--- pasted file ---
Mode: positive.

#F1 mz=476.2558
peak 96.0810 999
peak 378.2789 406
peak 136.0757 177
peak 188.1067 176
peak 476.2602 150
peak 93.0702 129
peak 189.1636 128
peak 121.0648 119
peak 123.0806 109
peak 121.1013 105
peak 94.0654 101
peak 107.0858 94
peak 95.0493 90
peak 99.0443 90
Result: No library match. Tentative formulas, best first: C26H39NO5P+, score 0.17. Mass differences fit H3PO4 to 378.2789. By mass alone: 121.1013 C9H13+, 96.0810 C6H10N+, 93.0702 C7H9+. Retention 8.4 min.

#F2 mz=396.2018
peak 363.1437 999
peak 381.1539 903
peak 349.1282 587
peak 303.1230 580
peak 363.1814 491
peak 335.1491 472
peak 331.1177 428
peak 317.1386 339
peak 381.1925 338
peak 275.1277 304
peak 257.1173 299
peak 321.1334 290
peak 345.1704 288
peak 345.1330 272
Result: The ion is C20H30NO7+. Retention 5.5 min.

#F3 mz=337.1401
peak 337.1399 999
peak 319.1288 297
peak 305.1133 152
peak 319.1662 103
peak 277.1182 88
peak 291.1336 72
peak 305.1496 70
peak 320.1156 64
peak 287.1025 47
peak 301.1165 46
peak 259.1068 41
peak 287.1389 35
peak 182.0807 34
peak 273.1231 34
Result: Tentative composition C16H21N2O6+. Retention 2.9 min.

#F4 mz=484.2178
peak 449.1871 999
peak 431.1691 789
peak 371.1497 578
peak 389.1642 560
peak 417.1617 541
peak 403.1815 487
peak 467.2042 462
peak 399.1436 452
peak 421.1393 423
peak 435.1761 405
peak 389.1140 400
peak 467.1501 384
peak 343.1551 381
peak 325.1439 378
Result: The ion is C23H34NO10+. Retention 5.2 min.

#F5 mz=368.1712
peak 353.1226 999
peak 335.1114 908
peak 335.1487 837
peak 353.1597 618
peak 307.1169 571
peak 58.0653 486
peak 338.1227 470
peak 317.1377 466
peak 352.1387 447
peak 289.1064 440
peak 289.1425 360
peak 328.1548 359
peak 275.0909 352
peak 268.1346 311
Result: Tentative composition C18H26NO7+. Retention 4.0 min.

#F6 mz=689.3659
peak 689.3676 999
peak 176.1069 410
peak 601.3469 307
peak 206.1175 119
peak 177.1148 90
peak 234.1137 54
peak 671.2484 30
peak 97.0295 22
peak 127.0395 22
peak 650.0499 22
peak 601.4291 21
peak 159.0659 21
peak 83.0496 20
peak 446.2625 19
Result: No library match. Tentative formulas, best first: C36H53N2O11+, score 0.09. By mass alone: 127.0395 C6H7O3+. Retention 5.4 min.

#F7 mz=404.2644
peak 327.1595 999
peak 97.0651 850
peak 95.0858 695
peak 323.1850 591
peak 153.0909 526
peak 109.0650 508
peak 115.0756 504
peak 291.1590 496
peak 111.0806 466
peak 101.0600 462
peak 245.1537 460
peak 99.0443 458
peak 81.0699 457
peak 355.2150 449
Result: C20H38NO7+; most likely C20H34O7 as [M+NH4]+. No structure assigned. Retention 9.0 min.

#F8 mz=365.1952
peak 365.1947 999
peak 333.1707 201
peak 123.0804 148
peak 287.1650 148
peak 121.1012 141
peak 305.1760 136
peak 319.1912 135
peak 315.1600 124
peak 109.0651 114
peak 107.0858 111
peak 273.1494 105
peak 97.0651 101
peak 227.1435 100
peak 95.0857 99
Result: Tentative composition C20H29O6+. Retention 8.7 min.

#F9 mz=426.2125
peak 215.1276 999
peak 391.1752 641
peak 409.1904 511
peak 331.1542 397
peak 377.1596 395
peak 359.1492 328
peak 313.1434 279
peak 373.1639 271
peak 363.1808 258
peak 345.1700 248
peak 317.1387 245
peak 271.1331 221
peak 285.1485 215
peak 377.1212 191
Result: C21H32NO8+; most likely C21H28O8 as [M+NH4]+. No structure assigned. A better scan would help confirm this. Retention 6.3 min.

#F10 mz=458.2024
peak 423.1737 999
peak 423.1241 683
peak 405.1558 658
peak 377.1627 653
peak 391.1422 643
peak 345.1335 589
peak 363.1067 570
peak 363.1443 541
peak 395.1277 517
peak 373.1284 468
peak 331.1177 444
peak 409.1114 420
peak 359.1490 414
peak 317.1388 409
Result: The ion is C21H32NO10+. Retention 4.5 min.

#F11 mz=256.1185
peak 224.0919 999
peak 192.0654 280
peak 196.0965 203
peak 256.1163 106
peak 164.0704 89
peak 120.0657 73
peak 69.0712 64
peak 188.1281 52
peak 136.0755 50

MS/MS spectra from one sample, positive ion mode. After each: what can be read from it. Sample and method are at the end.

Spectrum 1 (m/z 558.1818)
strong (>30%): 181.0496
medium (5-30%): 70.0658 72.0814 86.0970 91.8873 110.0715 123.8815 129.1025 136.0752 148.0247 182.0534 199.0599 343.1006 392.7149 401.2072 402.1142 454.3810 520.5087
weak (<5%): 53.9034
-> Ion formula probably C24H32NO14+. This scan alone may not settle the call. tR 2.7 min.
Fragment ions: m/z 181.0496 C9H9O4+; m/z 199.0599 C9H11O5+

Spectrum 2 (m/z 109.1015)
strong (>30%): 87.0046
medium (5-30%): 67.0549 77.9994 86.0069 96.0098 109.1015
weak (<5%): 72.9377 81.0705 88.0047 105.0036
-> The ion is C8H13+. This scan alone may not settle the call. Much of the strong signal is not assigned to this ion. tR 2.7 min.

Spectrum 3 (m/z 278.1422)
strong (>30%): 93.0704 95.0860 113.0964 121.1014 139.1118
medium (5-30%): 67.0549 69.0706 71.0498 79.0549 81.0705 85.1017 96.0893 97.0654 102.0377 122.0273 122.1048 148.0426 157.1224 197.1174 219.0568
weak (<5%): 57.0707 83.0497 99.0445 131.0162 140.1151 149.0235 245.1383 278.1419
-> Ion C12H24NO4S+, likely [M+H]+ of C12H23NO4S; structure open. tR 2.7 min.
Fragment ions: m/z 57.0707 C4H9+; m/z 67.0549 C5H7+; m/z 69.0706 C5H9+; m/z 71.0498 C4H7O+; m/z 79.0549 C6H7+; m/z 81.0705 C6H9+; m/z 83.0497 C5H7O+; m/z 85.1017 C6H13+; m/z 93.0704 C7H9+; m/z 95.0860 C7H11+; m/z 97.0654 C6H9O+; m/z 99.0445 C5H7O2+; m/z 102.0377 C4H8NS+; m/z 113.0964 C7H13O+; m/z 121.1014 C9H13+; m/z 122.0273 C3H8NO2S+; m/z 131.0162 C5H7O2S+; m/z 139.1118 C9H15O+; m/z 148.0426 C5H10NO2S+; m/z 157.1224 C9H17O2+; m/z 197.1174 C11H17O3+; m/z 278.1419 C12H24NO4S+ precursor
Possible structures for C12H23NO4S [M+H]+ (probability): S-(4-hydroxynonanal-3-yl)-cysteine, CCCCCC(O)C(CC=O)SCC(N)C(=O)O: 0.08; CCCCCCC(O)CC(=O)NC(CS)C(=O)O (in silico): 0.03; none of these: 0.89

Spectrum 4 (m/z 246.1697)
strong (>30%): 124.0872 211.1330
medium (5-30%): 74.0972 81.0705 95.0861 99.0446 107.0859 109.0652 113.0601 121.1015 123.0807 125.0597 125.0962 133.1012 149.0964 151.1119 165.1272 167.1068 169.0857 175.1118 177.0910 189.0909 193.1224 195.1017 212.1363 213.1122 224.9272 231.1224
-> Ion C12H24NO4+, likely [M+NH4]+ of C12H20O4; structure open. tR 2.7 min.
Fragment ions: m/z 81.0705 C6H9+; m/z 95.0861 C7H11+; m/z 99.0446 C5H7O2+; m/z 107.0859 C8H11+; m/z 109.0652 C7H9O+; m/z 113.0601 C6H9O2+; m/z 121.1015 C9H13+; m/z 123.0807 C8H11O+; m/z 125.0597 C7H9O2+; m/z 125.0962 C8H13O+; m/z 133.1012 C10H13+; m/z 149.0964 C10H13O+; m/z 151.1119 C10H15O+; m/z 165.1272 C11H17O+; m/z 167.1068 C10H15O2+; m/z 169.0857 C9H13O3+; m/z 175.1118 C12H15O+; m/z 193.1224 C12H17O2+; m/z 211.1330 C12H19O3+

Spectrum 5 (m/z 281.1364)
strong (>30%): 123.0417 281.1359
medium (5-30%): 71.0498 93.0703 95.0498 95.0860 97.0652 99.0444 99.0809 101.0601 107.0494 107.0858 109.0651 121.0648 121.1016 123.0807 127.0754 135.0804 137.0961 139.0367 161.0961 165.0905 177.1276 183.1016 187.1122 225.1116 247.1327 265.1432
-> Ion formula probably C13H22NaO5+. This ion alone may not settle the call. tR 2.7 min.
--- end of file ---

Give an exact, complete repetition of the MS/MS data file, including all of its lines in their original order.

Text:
Mode: positive.

#F1 mz=476.2558
peak 96.0810 999
peak 378.2789 406
peak 136.0757 177
peak 188.1067 176
peak 476.2602 150
peak 93.0702 129
peak 189.1636 128
peak 121.0648 119
peak 123.0806 109
peak 121.1013 105
peak 94.0654 101
peak 107.0858 94
peak 95.0493 90
peak 99.0443 90
Result: No library match. Tentative formulas, best first: C26H39NO5P+, score 0.17. Mass differences fit H3PO4 to 378.2789. By mass alone: 121.1013 C9H13+, 96.0810 C6H10N+, 93.0702 C7H9+. Retention 8.4 min.

#F2 mz=396.2018
peak 363.1437 999
peak 381.1539 903
peak 349.1282 587
peak 303.1230 580
peak 363.1814 491
peak 335.1491 472
peak 331.1177 428
peak 317.1386 339
peak 381.1925 338
peak 275.1277 304
peak 257.1173 299
peak 321.1334 290
peak 345.1704 288
peak 345.1330 272
Result: The ion is C20H30NO7+. Retention 5.5 min.

#F3 mz=337.1401
peak 337.1399 999
peak 319.1288 297
peak 305.1133 152
peak 319.1662 103
peak 277.1182 88
peak 291.1336 72
peak 305.1496 70
peak 320.1156 64
peak 287.1025 47
peak 301.1165 46
peak 259.1068 41
peak 287.1389 35
peak 182.0807 34
peak 273.1231 34
Result: Tentative composition C16H21N2O6+. Retention 2.9 min.

#F4 mz=484.2178
peak 449.1871 999
peak 431.1691 789
peak 371.1497 578
peak 389.1642 560
peak 417.1617 541
peak 403.1815 487
peak 467.2042 462
peak 399.1436 452
peak 421.1393 423
peak 435.1761 405
peak 389.1140 400
peak 467.1501 384
peak 343.1551 381
peak 325.1439 378
Result: The ion is C23H34NO10+. Retention 5.2 min.

#F5 mz=368.1712
peak 353.1226 999
peak 335.1114 908
peak 335.1487 837
peak 353.1597 618
peak 307.1169 571
peak 58.0653 486
peak 338.1227 470
peak 317.1377 466
peak 352.1387 447
peak 289.1064 440
peak 289.1425 360
peak 328.1548 359
peak 275.0909 352
peak 268.1346 311
Result: Tentative composition C18H26NO7+. Retention 4.0 min.

#F6 mz=689.3659
peak 689.3676 999
peak 176.1069 410
peak 601.3469 307
peak 206.1175 119
peak 177.1148 90
peak 234.1137 54
peak 671.2484 30
peak 97.0295 22
peak 127.0395 22
peak 650.0499 22
peak 601.4291 21
peak 159.0659 21
peak 83.0496 20
peak 446.2625 19
Result: No library match. Tentative formulas, best first: C36H53N2O11+, score 0.09. By mass alone: 127.0395 C6H7O3+. Retention 5.4 min.

#F7 mz=404.2644
peak 327.1595 999
peak 97.0651 850
peak 95.0858 695
peak 323.1850 591
peak 153.0909 526
peak 109.0650 508
peak 115.0756 504
peak 291.1590 496
peak 111.0806 466
peak 101.0600 462
peak 245.1537 460
peak 99.0443 458
peak 81.0699 457
peak 355.2150 449
Result: C20H38NO7+; most likely C20H34O7 as [M+NH4]+. No structure assigned. Retention 9.0 min.

#F8 mz=365.1952
peak 365.1947 999
peak 333.1707 201
peak 123.0804 148
peak 287.1650 148
peak 121.1012 141
peak 305.1760 136
peak 319.1912 135
peak 315.1600 124
peak 109.0651 114
peak 107.0858 111
peak 273.1494 105
peak 97.0651 101
peak 227.1435 100
peak 95.0857 99
Result: Tentative composition C20H29O6+. Retention 8.7 min.

#F9 mz=426.2125
peak 215.1276 999
peak 391.1752 641
peak 409.1904 511
peak 331.1542 397
peak 377.1596 395
peak 359.1492 328
peak 313.1434 279
peak 373.1639 271
peak 363.1808 258
peak 345.1700 248
peak 317.1387 245
peak 271.1331 221
peak 285.1485 215
peak 377.1212 191
Result: C21H32NO8+; most likely C21H28O8 as [M+NH4]+. No structure assigned. A better scan would help confirm this. Retention 6.3 min.

#F10 mz=458.2024
peak 423.1737 999
peak 423.1241 683
peak 405.1558 658
peak 377.1627 653
peak 391.1422 643
peak 345.1335 589
peak 363.1067 570
peak 363.1443 541
peak 395.1277 517
peak 373.1284 468
peak 331.1177 444
peak 409.1114 420
peak 359.1490 414
peak 317.1388 409
Result: The ion is C21H32NO10+. Retention 4.5 min.

#F11 mz=256.1185
peak 224.0919 999
peak 192.0654 280
peak 196.0965 203
peak 256.1163 106
peak 164.0704 89
peak 120.0657 73
peak 69.0712 64
peak 188.1281 52
peak 136.0755 50

MS/MS spectra from one sample, positive ion mode. After each: what can be read from it. Sample and method are at the end.

Spectrum 1 (m/z 558.1818)
strong (>30%): 181.0496
medium (5-30%): 70.0658 72.0814 86.0970 91.8873 110.0715 123.8815 129.1025 136.0752 148.0247 182.0534 199.0599 343.1006 392.7149 401.2072 402.1142 454.3810 520.5087
weak (<5%): 53.9034
-> Ion formula probably C24H32NO14+. This scan alone may not settle the call. tR 2.7 min.
Fragment ions: m/z 181.0496 C9H9O4+; m/z 199.0599 C9H11O5+

Spectrum 2 (m/z 109.1015)
strong (>30%): 87.0046
medium (5-30%): 67.0549 77.9994 86.0069 96.0098 109.1015
weak (<5%): 72.9377 81.0705 88.0047 105.0036
-> The ion is C8H13+. This scan alone may not settle the call. Much of the strong signal is not assigned to this ion. tR 2.7 min.

Spectrum 3 (m/z 278.1422)
strong (>30%): 93.0704 95.0860 113.0964 121.1014 139.1118
medium (5-30%): 67.0549 69.0706 71.0498 79.0549 81.0705 85.1017 96.0893 97.0654 102.0377 122.0273 122.1048 148.0426 157.1224 197.1174 219.0568
weak (<5%): 57.0707 83.0497 99.0445 131.0162 140.1151 149.0235 245.1383 278.1419
-> Ion C12H24NO4S+, likely [M+H]+ of C12H23NO4S; structure open. tR 2.7 min.
Fragment ions: m/z 57.0707 C4H9+; m/z 67.0549 C5H7+; m/z 69.0706 C5H9+; m/z 71.0498 C4H7O+; m/z 79.0549 C6H7+; m/z 81.0705 C6H9+; m/z 83.0497 C5H7O+; m/z 85.1017 C6H13+; m/z 93.0704 C7H9+; m/z 95.0860 C7H11+; m/z 97.0654 C6H9O+; m/z 99.0445 C5H7O2+; m/z 102.0377 C4H8NS+; m/z 113.0964 C7H13O+; m/z 121.1014 C9H13+; m/z 122.0273 C3H8NO2S+; m/z 131.0162 C5H7O2S+; m/z 139.1118 C9H15O+; m/z 148.0426 C5H10NO2S+; m/z 157.1224 C9H17O2+; m/z 197.1174 C11H17O3+; m/z 278.1419 C12H24NO4S+ precursor
Possible structures for C12H23NO4S [M+H]+ (probability): S-(4-hydroxynonanal-3-yl)-cysteine, CCCCCC(O)C(CC=O)SCC(N)C(=O)O: 0.08; CCCCCCC(O)CC(=O)NC(CS)C(=O)O (in silico): 0.03; none of these: 0.89

Spectrum 4 (m/z 246.1697)
strong (>30%): 124.0872 211.1330
medium (5-30%): 74.0972 81.0705 95.0861 99.0446 107.0859 109.0652 113.0601 121.1015 123.0807 125.0597 125.0962 133.1012 149.0964 151.1119 165.1272 167.1068 169.0857 175.1118 177.0910 189.0909 193.1224 195.1017 212.1363 213.1122 224.9272 231.1224
-> Ion C12H24NO4+, likely [M+NH4]+ of C12H20O4; structure open. tR 2.7 min.
Fragment ions: m/z 81.0705 C6H9+; m/z 95.0861 C7H11+; m/z 99.0446 C5H7O2+; m/z 107.0859 C8H11+; m/z 109.0652 C7H9O+; m/z 113.0601 C6H9O2+; m/z 121.1015 C9H13+; m/z 123.0807 C8H11O+; m/z 125.0597 C7H9O2+; m/z 125.0962 C8H13O+; m/z 133.1012 C10H13+; m/z 149.0964 C10H13O+; m/z 151.1119 C10H15O+; m/z 165.1272 C11H17O+; m/z 167.1068 C10H15O2+; m/z 169.0857 C9H13O3+; m/z 175.1118 C12H15O+; m/z 193.1224 C12H17O2+; m/z 211.1330 C12H19O3+

Spectrum 5 (m/z 281.1364)
strong (>30%): 123.0417 281.1359
medium (5-30%): 71.0498 93.0703 95.0498 95.0860 97.0652 99.0444 99.0809 101.0601 107.0494 107.0858 109.0651 121.0648 121.1016 123.0807 127.0754 135.0804 137.0961 139.0367 161.0961 165.0905 177.1276 183.1016 187.1122 225.1116 247.1327 265.1432
-> Ion formula probably C13H22NaO5+. This ion alone may not settle the call. tR 2.7 min.